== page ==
Fighting is intensifying across the Syrian capital Damascus, where the military has deployed tanks and helicopters, activists say.
Shooting was reported in one of the main central streets and a square housing the Central Bank.
Rebel forces say they have launched an all-out assault on the capital, calling it Operation Damascus Volcano.
UN envoy Kofi Annan has held talks with Russian President Vladimir Putin in Moscow over the crisis.
Mr Putin told reporters after meeting Mr Annan that Russia still backed the envoy's six-point peace plan, which called for a ceasefire and talks between the government and opposition.
Russia and China have consistently refused to back any measures that hint at intervention in Syria, or ask for Mr Assad to step down.
With international diplomacy virtually paralysed by big-power splits over how to tackle the Syrian crisis, the clashes in Damascus seem to have carried the conflict into a new phase.
The fighting in the capital may have started on Sunday as a case of security forces tackling armed rebels displaced by a crackdown on the suburbs.
But the Free Syrian Army has now declared that Operation Damascus Volcano is under way.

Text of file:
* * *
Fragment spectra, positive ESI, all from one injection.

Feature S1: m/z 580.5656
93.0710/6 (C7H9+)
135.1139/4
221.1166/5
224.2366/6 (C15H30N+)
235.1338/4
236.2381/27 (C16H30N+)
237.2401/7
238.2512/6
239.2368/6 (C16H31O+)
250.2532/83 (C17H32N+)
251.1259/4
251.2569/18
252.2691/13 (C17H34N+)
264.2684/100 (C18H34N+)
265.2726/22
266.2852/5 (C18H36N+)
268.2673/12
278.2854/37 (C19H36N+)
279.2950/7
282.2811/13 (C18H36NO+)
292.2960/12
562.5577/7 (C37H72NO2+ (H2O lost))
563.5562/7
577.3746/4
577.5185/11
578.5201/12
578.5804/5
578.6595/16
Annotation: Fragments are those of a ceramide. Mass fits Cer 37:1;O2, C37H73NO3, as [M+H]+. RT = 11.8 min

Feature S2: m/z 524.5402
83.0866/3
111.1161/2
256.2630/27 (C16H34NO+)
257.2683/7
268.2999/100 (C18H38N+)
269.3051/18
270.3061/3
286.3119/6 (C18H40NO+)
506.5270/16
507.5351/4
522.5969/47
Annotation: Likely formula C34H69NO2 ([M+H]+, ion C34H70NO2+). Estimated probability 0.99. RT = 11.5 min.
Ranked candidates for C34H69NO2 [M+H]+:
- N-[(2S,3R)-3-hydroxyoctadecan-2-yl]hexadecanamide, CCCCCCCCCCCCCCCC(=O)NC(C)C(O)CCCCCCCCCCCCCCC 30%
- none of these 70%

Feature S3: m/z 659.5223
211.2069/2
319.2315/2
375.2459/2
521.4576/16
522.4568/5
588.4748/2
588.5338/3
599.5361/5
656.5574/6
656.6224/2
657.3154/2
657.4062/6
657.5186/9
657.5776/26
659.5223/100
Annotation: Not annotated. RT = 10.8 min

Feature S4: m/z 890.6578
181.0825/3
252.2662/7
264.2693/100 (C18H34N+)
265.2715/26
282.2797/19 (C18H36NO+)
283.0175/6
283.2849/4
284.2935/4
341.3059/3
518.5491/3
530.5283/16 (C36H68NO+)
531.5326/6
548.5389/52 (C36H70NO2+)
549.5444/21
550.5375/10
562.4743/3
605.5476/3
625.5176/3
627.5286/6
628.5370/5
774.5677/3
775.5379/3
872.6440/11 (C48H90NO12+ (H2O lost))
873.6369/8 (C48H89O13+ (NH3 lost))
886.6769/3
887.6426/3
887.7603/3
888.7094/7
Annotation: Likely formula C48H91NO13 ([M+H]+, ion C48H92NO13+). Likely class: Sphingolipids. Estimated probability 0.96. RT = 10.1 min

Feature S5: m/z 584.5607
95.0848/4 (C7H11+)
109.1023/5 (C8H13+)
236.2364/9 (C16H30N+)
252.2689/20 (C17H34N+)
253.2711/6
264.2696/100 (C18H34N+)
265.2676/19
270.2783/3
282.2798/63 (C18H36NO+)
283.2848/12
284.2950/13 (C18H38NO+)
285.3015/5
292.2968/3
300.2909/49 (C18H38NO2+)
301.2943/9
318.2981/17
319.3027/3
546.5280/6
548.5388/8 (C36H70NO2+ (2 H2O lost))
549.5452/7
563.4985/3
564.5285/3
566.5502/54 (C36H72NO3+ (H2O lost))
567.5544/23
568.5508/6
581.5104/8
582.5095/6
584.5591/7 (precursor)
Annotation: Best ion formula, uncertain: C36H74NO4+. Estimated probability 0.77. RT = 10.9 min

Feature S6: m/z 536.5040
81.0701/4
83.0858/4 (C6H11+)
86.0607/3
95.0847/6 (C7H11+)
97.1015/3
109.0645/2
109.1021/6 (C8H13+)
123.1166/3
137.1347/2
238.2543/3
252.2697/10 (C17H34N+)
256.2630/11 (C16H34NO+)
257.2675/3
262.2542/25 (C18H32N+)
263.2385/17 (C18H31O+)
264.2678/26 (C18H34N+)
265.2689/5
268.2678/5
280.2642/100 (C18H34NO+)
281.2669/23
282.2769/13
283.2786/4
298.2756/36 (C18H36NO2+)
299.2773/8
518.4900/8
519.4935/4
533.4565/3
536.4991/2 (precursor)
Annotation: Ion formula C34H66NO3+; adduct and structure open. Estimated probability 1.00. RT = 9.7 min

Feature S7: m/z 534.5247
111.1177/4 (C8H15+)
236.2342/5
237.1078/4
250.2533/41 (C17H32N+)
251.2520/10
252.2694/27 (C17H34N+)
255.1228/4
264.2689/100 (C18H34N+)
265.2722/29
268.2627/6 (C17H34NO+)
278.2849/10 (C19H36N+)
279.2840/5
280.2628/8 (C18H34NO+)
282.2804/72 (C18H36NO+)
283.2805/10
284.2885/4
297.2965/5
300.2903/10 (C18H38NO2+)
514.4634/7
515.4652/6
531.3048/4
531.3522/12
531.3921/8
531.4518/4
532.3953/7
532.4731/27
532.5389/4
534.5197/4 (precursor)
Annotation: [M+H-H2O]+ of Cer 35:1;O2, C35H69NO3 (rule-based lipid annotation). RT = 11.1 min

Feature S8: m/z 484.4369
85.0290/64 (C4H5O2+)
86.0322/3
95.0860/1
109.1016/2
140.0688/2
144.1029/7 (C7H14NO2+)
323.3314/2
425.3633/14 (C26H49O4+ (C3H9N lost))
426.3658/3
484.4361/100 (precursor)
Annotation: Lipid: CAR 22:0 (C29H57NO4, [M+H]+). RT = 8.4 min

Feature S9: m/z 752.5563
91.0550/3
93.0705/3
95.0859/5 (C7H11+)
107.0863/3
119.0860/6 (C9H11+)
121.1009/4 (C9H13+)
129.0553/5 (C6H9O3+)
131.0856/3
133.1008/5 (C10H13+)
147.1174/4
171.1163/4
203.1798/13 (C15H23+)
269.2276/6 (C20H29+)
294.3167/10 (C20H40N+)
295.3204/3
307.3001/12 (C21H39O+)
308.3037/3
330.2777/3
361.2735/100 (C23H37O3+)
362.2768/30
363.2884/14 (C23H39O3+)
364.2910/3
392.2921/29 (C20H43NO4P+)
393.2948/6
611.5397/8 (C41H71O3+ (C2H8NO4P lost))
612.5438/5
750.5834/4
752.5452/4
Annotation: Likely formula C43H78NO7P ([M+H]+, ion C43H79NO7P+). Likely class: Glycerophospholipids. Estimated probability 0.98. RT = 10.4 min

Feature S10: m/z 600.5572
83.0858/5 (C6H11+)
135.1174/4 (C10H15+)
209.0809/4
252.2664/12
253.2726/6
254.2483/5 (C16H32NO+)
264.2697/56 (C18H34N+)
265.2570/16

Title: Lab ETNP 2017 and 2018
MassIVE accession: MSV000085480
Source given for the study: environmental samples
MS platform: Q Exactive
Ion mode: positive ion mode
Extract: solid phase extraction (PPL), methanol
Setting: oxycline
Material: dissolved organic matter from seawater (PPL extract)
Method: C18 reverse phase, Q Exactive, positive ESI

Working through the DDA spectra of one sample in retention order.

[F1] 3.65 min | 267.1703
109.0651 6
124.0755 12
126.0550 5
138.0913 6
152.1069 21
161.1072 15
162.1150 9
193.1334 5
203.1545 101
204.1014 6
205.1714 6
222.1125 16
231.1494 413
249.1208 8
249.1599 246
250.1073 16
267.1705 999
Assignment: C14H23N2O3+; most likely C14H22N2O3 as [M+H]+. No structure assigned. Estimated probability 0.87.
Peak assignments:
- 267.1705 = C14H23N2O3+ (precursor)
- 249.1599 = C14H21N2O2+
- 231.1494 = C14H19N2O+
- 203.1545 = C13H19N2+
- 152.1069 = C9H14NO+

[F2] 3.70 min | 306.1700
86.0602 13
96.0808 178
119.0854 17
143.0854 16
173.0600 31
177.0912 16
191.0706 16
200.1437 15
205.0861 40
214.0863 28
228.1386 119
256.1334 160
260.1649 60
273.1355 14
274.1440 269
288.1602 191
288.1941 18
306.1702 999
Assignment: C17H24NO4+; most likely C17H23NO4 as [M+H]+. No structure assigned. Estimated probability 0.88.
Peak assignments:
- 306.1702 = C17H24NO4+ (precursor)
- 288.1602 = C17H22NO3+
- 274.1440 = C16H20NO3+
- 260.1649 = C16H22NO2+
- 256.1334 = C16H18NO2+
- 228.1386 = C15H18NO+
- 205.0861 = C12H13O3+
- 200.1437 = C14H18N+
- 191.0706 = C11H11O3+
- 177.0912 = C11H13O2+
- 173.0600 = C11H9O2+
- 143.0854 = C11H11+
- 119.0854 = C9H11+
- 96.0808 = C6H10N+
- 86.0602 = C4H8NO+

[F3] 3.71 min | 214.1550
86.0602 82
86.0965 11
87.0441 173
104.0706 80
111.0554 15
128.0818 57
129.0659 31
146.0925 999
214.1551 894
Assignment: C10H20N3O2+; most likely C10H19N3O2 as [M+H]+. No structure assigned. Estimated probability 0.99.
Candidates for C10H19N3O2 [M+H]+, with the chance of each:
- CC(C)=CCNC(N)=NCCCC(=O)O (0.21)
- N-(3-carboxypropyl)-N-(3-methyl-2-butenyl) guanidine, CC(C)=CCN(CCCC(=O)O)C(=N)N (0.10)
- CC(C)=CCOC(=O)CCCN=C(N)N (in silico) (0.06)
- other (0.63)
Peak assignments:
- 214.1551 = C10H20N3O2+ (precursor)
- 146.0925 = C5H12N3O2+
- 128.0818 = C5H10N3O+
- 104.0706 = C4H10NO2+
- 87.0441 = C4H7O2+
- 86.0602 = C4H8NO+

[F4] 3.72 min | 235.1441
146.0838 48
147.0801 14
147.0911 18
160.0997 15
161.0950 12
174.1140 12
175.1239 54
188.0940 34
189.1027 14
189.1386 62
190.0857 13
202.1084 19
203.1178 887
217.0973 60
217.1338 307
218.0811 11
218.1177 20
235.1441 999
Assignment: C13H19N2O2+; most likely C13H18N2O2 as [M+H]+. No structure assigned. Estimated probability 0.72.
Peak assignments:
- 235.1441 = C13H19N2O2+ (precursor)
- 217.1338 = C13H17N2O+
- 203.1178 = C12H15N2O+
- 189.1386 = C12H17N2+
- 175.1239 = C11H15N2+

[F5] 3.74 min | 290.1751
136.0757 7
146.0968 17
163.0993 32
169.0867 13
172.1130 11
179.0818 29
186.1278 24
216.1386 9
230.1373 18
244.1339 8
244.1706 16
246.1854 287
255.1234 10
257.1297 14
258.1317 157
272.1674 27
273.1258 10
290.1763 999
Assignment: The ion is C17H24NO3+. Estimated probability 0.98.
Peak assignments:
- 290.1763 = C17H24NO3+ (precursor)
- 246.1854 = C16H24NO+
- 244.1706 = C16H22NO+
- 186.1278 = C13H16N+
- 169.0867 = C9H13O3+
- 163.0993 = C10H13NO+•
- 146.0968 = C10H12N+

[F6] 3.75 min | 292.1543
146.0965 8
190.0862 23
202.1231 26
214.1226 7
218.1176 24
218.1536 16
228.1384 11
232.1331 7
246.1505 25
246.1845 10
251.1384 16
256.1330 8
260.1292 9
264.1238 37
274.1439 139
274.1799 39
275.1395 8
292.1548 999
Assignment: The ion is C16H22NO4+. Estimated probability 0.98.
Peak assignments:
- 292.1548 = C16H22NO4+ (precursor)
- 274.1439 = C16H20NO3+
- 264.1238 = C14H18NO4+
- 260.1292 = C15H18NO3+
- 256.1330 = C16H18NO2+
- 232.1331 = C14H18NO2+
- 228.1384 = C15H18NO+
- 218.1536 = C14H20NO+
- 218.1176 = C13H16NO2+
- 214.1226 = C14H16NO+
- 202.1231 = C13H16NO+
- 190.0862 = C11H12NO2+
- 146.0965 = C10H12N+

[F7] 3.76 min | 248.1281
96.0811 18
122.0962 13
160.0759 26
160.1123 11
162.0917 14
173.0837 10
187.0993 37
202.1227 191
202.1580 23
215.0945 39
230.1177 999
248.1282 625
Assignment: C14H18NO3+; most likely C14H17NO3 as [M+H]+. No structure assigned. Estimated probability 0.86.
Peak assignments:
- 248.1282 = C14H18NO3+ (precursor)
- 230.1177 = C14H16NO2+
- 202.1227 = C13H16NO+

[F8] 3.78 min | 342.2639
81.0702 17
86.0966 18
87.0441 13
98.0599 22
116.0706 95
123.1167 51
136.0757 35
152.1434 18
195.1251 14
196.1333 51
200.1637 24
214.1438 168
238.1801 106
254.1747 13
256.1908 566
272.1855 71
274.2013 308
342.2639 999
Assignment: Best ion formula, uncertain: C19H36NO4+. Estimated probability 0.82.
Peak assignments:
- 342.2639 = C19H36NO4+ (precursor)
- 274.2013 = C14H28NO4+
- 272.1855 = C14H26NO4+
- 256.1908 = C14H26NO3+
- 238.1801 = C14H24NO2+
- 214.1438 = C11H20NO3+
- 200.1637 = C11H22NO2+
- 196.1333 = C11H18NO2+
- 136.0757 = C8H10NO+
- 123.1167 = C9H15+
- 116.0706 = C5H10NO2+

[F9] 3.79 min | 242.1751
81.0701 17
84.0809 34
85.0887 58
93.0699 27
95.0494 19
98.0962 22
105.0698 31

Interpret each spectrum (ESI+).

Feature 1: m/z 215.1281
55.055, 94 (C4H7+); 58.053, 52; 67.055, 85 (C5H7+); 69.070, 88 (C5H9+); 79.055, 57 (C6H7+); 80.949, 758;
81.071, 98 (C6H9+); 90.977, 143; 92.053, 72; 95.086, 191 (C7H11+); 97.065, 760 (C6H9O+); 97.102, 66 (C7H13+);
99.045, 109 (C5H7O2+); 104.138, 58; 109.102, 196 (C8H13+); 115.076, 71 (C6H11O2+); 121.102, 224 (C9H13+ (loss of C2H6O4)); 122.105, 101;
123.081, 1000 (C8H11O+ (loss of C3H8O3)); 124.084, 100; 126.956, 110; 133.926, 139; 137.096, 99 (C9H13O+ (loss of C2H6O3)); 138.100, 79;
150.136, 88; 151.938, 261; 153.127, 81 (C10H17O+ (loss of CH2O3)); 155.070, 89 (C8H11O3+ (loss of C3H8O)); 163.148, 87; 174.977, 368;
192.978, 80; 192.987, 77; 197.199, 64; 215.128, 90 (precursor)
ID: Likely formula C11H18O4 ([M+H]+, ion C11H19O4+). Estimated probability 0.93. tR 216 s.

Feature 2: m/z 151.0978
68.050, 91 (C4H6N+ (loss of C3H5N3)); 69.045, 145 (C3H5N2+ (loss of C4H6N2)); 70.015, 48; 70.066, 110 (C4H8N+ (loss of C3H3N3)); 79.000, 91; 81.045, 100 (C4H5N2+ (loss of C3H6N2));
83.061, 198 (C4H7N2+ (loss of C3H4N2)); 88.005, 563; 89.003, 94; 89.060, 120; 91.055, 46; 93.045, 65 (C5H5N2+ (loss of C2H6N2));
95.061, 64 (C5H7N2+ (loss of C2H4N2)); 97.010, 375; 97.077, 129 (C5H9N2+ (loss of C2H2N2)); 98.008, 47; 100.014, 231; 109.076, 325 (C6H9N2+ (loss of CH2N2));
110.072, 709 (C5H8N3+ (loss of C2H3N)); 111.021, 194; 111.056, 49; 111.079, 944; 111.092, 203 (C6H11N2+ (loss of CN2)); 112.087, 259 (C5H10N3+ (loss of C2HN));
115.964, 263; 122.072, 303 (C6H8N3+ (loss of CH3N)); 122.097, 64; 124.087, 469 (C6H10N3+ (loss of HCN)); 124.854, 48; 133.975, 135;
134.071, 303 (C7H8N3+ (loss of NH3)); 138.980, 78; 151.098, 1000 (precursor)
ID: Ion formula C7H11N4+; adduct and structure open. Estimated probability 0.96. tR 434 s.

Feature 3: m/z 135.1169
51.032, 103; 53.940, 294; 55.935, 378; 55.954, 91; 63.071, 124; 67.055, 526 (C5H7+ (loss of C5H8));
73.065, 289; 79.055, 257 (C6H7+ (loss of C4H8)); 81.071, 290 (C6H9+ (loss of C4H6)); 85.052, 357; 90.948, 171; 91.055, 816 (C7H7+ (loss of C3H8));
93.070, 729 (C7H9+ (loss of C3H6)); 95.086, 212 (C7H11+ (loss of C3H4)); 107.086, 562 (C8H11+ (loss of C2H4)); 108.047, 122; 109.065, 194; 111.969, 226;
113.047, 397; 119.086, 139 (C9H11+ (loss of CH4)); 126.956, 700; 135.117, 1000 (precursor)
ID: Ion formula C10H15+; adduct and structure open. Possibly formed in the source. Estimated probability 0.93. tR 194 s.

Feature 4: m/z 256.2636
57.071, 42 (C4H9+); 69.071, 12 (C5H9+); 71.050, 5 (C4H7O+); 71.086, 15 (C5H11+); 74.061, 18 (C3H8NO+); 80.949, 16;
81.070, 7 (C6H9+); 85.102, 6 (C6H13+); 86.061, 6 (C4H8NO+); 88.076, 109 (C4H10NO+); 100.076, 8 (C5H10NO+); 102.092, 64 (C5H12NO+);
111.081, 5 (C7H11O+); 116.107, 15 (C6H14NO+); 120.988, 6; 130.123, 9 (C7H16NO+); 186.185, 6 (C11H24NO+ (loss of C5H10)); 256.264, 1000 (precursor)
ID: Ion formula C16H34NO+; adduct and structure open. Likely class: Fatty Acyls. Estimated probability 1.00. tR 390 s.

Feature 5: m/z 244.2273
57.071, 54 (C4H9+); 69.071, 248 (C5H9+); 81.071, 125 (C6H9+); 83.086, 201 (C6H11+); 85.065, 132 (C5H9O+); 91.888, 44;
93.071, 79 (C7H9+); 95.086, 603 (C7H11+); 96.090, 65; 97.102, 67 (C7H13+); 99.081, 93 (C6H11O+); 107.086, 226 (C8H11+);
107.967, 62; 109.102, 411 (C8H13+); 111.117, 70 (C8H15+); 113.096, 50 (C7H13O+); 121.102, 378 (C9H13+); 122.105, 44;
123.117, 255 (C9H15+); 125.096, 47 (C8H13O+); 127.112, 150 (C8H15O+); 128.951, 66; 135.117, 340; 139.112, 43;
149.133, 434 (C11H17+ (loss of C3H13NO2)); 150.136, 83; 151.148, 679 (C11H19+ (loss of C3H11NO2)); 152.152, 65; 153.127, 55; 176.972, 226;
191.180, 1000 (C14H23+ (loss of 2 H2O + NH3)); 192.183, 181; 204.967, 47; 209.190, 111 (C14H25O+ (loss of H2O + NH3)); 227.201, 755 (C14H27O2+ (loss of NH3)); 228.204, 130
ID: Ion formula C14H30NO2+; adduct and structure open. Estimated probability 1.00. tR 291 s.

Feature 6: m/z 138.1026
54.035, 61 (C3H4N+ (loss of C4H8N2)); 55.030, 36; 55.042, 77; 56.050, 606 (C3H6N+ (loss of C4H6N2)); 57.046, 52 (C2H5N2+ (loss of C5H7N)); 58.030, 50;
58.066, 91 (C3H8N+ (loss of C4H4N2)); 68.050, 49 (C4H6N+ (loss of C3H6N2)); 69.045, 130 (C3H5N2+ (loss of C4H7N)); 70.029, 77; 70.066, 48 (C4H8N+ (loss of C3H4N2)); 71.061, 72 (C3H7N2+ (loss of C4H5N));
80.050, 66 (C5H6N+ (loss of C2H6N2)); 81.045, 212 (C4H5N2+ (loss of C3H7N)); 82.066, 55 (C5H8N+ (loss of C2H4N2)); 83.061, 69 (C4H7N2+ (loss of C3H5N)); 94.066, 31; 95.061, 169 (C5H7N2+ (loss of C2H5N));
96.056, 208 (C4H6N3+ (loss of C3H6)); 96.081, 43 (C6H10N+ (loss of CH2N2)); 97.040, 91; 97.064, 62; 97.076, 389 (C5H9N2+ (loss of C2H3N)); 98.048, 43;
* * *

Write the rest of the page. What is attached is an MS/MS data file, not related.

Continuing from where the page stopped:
The Muslim Brotherhood, the biggest and most organised opposition group, has called it a "decisive battle" and urged all Syrians to join a nationwide civil insurrection.
The regime is clearly discomfited.
With parts of the capital's centre paralysed, and thousands of residents displaced within the city limits, state media have dropped all mention of the Damascus fighting.
The UN has until Friday to renew the mandate for observers in Syria, and Western nations want the two nations to back tougher measures to stop the fighting.
Meanwhile, UN Secretary-General Ban Ki-moon has landed in Beijing, where he called for rapid unified action by the Security Council to tackle the crisis.